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Categories: link lists

Arté Mecenas – Review

December 13, 2017 2 comments

Arté: Mecenas™ portrays the rise of the Medici and the interconnection of art, patronage, spirituality, economics, and politics in Renaissance Florence.  Purposefully designed and marketed for students in art history surveys or general surveys of early Modern Europe, the game is accompanied with statements of learning objectives and a fair number of  teacher support materials. These details help the game be integrated more smoothly into a teacher’s existing curriculum. The game also offers an instructor’s portal that enables the teacher to monitor students’ progress through the game.

The stated learning goals of Arté: Mecenas, are really more game goals rather than  a list of the cognitive skills and knowledge the student will hopefully acquire and develop. Still they give a reasonable overview of the understandings the game designers hope students will acquire.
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Attentat 1942 – Review

November 24, 2017 3 comments

With this post begins a regular practice of blogging at least monthly, in addition to the mid-month review of links. I’d like to fill this space with reviews of historical video games that have good prospects for use in history classes from middle school through college. With that in mind, it is my pleasure to begin with a review of Attentat 1942, (Steam Page).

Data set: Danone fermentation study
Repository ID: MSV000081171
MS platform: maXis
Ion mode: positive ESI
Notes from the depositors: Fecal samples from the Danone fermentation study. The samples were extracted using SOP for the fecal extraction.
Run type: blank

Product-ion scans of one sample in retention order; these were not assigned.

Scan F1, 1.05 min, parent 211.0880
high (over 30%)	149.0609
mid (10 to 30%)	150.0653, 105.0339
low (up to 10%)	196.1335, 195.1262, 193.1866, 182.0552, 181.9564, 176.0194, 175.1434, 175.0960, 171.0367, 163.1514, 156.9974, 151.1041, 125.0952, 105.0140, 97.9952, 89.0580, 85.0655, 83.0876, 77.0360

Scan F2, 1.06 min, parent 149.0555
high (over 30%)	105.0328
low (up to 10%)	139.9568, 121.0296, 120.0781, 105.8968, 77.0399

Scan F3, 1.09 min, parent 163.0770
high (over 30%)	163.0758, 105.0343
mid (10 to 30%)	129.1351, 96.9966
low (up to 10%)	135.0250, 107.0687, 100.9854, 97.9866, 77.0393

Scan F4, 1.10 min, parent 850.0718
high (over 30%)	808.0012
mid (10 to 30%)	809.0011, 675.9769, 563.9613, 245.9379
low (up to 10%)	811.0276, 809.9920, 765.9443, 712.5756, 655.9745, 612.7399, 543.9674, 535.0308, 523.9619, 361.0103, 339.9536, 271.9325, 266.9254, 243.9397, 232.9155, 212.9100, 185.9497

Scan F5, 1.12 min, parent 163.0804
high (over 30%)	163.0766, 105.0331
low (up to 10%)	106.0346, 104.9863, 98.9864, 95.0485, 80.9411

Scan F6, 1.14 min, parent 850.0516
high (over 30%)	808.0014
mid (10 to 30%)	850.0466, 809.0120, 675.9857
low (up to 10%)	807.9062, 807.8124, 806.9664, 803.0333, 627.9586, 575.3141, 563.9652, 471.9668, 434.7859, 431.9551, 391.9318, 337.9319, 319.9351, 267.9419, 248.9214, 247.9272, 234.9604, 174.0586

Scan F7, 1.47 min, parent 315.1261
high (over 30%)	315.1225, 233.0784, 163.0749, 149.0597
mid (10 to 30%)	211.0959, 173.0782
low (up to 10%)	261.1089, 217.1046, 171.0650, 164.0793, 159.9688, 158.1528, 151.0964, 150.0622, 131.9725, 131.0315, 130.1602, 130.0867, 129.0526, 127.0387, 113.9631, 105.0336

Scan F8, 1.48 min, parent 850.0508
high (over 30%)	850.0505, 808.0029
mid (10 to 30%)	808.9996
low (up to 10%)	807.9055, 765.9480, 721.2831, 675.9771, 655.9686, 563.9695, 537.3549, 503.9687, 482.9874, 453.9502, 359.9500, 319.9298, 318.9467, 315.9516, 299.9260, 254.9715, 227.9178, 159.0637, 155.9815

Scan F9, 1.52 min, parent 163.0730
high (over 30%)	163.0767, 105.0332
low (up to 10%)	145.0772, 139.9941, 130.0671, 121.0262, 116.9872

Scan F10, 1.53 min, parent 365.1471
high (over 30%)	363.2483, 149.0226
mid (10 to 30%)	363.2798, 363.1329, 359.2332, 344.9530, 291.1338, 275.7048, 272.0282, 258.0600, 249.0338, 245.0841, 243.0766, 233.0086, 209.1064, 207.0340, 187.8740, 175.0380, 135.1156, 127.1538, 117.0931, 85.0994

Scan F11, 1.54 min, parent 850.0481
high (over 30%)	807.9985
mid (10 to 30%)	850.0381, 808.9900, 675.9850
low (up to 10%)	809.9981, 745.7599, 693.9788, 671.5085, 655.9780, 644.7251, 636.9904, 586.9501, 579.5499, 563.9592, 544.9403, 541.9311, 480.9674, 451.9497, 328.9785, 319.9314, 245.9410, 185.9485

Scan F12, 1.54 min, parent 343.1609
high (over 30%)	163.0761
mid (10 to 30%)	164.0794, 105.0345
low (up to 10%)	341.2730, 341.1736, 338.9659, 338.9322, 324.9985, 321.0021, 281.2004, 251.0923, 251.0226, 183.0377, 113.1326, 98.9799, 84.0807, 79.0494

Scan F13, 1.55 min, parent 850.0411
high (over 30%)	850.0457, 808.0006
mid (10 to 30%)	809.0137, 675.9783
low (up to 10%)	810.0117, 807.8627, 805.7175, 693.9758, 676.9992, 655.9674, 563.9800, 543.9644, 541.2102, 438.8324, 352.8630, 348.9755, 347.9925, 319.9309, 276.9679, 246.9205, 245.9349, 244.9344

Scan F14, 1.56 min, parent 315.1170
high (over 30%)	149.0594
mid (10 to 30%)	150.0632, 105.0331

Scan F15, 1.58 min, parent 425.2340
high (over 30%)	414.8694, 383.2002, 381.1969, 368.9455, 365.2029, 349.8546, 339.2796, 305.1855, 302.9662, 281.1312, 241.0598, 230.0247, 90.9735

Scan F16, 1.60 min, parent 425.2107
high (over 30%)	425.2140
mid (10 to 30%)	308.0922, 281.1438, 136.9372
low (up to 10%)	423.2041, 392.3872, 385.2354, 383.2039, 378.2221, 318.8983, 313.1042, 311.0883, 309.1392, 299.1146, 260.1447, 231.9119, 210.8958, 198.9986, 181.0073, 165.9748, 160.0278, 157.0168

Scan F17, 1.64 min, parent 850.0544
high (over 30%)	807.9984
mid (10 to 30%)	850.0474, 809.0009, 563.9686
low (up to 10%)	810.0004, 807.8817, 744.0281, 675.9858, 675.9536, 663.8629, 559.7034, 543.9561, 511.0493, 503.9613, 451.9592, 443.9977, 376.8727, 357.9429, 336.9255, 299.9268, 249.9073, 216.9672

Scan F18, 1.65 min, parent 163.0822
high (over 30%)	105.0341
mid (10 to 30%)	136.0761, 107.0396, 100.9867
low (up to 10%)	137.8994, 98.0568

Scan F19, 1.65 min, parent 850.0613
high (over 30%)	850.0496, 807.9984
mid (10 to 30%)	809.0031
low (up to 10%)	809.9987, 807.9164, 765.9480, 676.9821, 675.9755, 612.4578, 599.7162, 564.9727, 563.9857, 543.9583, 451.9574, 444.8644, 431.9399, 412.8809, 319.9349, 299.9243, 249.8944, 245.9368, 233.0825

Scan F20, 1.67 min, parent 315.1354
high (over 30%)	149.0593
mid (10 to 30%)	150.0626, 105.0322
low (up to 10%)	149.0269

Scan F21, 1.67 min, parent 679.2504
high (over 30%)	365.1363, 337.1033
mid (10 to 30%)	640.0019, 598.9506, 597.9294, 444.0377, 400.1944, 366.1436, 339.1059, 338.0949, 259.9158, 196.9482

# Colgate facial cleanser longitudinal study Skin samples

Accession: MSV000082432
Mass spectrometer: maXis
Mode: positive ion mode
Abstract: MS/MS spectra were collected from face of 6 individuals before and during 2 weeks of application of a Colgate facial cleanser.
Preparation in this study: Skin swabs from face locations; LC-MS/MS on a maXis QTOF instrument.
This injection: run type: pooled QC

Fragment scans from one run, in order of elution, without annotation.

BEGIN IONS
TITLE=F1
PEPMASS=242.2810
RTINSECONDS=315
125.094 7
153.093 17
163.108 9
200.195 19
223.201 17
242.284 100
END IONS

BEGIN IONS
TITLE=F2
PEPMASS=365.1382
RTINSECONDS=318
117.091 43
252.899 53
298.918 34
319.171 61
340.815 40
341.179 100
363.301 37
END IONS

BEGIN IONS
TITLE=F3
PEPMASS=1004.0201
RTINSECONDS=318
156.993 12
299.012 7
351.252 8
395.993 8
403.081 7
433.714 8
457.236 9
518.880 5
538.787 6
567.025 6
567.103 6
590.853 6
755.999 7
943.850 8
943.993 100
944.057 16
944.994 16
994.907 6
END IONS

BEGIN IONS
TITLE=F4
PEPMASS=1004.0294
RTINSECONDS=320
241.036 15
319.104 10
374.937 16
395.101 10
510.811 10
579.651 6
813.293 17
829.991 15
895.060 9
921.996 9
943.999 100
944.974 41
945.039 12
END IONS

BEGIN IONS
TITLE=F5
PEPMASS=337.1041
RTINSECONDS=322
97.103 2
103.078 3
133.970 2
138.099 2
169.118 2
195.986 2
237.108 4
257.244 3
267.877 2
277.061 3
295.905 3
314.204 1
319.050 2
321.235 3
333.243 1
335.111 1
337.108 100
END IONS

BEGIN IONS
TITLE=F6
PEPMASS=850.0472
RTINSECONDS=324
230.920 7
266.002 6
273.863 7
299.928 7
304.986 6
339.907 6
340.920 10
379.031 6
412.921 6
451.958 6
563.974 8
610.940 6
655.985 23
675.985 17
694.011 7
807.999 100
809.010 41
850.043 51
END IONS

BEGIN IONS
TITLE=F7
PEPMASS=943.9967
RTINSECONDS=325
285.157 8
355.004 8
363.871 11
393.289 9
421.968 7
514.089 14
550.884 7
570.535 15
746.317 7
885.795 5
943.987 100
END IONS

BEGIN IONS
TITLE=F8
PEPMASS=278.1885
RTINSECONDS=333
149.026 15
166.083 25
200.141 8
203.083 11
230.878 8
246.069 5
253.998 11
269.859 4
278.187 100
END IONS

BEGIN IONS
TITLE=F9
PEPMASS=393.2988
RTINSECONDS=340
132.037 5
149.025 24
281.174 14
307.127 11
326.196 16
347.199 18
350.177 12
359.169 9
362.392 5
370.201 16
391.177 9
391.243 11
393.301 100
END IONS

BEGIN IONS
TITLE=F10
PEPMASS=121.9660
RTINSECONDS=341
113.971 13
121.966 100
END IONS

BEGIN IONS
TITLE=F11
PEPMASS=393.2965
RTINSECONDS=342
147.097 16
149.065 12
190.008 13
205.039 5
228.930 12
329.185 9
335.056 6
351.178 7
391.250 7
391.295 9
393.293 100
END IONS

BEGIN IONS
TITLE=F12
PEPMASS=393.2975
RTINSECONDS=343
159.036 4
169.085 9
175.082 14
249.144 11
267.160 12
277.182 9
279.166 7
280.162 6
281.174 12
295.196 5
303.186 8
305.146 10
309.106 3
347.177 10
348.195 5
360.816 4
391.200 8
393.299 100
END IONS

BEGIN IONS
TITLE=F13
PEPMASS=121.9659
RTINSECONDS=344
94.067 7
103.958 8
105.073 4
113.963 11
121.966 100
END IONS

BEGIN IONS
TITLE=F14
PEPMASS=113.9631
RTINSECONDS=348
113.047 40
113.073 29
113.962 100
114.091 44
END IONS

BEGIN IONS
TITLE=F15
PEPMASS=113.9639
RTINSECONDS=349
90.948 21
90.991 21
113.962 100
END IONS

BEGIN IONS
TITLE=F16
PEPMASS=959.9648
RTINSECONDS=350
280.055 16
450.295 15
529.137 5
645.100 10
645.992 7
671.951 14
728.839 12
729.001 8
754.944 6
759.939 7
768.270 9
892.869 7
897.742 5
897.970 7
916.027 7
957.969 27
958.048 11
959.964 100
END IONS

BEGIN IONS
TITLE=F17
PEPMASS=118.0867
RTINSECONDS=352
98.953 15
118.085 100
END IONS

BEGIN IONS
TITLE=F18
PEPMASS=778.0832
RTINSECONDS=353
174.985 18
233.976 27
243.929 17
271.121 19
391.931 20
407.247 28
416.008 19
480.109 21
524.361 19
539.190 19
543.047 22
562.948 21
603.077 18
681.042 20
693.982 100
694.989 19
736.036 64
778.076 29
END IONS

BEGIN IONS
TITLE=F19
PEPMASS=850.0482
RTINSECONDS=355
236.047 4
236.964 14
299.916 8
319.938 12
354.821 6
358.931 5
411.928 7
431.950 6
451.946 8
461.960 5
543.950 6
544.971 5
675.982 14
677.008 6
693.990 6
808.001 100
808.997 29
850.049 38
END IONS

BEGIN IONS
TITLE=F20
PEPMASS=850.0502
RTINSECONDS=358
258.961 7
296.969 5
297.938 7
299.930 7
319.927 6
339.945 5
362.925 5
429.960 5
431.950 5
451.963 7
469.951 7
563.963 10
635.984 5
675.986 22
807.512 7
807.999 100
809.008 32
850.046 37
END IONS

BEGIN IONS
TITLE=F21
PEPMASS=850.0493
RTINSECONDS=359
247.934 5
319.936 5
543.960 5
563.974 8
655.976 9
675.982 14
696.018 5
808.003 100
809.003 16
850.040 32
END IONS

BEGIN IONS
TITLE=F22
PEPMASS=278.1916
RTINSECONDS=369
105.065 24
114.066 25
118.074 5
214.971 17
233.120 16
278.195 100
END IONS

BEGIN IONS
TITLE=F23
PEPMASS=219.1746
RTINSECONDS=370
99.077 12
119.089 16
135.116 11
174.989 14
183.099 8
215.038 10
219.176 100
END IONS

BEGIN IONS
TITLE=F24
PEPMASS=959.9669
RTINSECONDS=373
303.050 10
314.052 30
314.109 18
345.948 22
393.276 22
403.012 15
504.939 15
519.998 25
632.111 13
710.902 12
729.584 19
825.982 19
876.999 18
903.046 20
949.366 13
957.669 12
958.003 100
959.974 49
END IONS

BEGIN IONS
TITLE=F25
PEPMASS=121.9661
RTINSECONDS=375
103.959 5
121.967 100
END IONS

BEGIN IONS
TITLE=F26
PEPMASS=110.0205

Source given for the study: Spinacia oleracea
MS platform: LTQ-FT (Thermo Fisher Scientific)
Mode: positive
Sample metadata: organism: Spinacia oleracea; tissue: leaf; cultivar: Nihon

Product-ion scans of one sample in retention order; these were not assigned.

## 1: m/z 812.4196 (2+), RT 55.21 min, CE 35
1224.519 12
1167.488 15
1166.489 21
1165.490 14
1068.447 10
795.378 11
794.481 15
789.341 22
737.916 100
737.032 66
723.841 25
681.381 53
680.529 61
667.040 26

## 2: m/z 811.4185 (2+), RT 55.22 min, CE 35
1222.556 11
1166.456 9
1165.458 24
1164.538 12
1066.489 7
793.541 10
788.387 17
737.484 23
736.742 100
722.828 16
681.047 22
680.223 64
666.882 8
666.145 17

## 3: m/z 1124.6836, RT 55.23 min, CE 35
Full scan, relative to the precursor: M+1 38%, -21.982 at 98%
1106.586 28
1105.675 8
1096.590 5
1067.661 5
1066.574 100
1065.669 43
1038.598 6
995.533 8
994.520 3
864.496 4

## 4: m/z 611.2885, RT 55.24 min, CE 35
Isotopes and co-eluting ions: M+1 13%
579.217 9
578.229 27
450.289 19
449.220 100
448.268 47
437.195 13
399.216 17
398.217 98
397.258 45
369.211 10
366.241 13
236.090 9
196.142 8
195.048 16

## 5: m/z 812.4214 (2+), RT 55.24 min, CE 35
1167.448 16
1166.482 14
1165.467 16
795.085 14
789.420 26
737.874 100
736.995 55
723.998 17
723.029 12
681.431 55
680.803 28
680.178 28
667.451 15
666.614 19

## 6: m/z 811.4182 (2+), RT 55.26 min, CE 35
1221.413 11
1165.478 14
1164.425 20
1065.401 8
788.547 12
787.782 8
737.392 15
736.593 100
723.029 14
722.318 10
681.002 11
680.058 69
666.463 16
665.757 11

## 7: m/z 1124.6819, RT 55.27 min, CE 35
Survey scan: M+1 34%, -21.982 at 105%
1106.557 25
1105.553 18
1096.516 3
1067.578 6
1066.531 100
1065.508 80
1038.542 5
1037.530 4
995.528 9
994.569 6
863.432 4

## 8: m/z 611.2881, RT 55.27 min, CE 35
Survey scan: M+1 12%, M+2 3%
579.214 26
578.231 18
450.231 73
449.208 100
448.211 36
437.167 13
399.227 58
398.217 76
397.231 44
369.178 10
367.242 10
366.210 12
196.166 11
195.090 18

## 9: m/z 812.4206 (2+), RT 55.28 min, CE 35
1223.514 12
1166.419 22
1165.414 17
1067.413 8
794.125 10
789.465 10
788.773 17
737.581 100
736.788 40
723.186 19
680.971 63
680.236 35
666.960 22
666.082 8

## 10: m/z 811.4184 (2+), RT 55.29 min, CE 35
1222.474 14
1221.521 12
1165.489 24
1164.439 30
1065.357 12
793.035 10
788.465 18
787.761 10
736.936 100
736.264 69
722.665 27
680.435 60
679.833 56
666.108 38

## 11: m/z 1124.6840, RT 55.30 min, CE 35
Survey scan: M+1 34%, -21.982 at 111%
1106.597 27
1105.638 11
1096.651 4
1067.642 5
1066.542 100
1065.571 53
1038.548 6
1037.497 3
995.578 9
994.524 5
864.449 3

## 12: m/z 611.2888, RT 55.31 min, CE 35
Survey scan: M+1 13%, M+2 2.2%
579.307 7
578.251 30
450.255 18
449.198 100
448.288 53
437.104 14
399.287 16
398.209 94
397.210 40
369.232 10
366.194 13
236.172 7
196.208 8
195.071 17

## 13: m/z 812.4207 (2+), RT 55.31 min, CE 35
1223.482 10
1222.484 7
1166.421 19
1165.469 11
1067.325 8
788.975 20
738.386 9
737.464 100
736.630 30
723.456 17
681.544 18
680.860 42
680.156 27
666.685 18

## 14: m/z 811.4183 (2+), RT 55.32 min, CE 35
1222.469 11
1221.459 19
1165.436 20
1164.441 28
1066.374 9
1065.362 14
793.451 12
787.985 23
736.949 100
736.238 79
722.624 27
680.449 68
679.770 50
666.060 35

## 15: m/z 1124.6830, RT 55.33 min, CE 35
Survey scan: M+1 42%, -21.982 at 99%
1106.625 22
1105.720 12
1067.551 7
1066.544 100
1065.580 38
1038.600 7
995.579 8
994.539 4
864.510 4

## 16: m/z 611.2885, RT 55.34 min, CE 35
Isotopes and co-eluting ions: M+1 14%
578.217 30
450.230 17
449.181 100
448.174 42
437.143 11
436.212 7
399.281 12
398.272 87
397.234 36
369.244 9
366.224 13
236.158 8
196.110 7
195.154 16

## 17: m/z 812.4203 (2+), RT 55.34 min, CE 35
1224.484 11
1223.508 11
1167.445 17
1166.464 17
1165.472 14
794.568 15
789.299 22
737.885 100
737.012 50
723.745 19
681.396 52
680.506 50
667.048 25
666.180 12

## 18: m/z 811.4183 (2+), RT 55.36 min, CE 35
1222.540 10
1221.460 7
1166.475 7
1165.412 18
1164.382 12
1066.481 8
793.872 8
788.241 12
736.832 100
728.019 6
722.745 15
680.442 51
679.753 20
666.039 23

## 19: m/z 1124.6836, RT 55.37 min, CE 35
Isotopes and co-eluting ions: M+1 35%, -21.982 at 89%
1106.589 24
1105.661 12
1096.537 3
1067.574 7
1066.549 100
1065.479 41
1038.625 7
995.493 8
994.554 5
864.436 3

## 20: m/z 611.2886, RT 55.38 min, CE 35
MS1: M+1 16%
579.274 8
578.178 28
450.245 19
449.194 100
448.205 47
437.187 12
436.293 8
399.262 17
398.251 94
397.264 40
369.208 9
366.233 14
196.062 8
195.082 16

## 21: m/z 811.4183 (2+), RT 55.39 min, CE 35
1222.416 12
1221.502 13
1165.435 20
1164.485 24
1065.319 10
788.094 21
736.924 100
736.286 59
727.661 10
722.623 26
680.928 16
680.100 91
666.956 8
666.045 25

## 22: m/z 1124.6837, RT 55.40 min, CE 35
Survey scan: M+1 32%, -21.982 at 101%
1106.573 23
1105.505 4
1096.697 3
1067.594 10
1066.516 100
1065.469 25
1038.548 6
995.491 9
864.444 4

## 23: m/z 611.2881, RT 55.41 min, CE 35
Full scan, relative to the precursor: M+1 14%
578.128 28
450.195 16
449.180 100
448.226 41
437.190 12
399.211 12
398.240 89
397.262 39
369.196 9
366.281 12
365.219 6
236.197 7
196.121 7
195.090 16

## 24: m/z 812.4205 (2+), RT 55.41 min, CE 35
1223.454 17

Note: I received a review copy of Attentat 1942 at the developers’ initiative. I also played through the game once; clearly multiple playthroughs will bring different experiences

Attentat 1942, (Steam Page) is an intriguing historical adventure game developed by  Charles University, Czech Academy of Sciences in Prague. The prologue, in full motion video footage from the Second World War, tells the player the story of the historical 1942 assassination of Reinhard Attentat CaptureHeydrich, a primary actor driving the Holocaust and the Nazi governor of the protectorate of Moravia and Bohemia, the territory that included Prague after it came under Nazi control. The assassination of Heydrich by Czechoslovak paratroopers, while a blow on behalf of the resistance, resulted in the brutal execution and deportation to concentration camps of several thousand in the protectorate.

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Mid-November History and Games Links

November 20, 2017 1 comment

Starting with this post, I will post at least once every month a list of things new (to me at least) in the world of historical games – Games, Commentary, Scholarship, and even some more tangentially related news and scholarship. I’m not going to be too strict about when such material came out, so if you have things from earlier in the year that you would like to have posted in mid- December, let me know. I’ll figure out a better way to organize this, I hope, but for now, I just want to get the ball rolling

New Historical Video Games

I’m deliberately not including the AAA predominantly first/third person shooters; they get plenty of press already. These are the interesting indies with a marked preference for games that might be useful in a class-setting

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Categories: link lists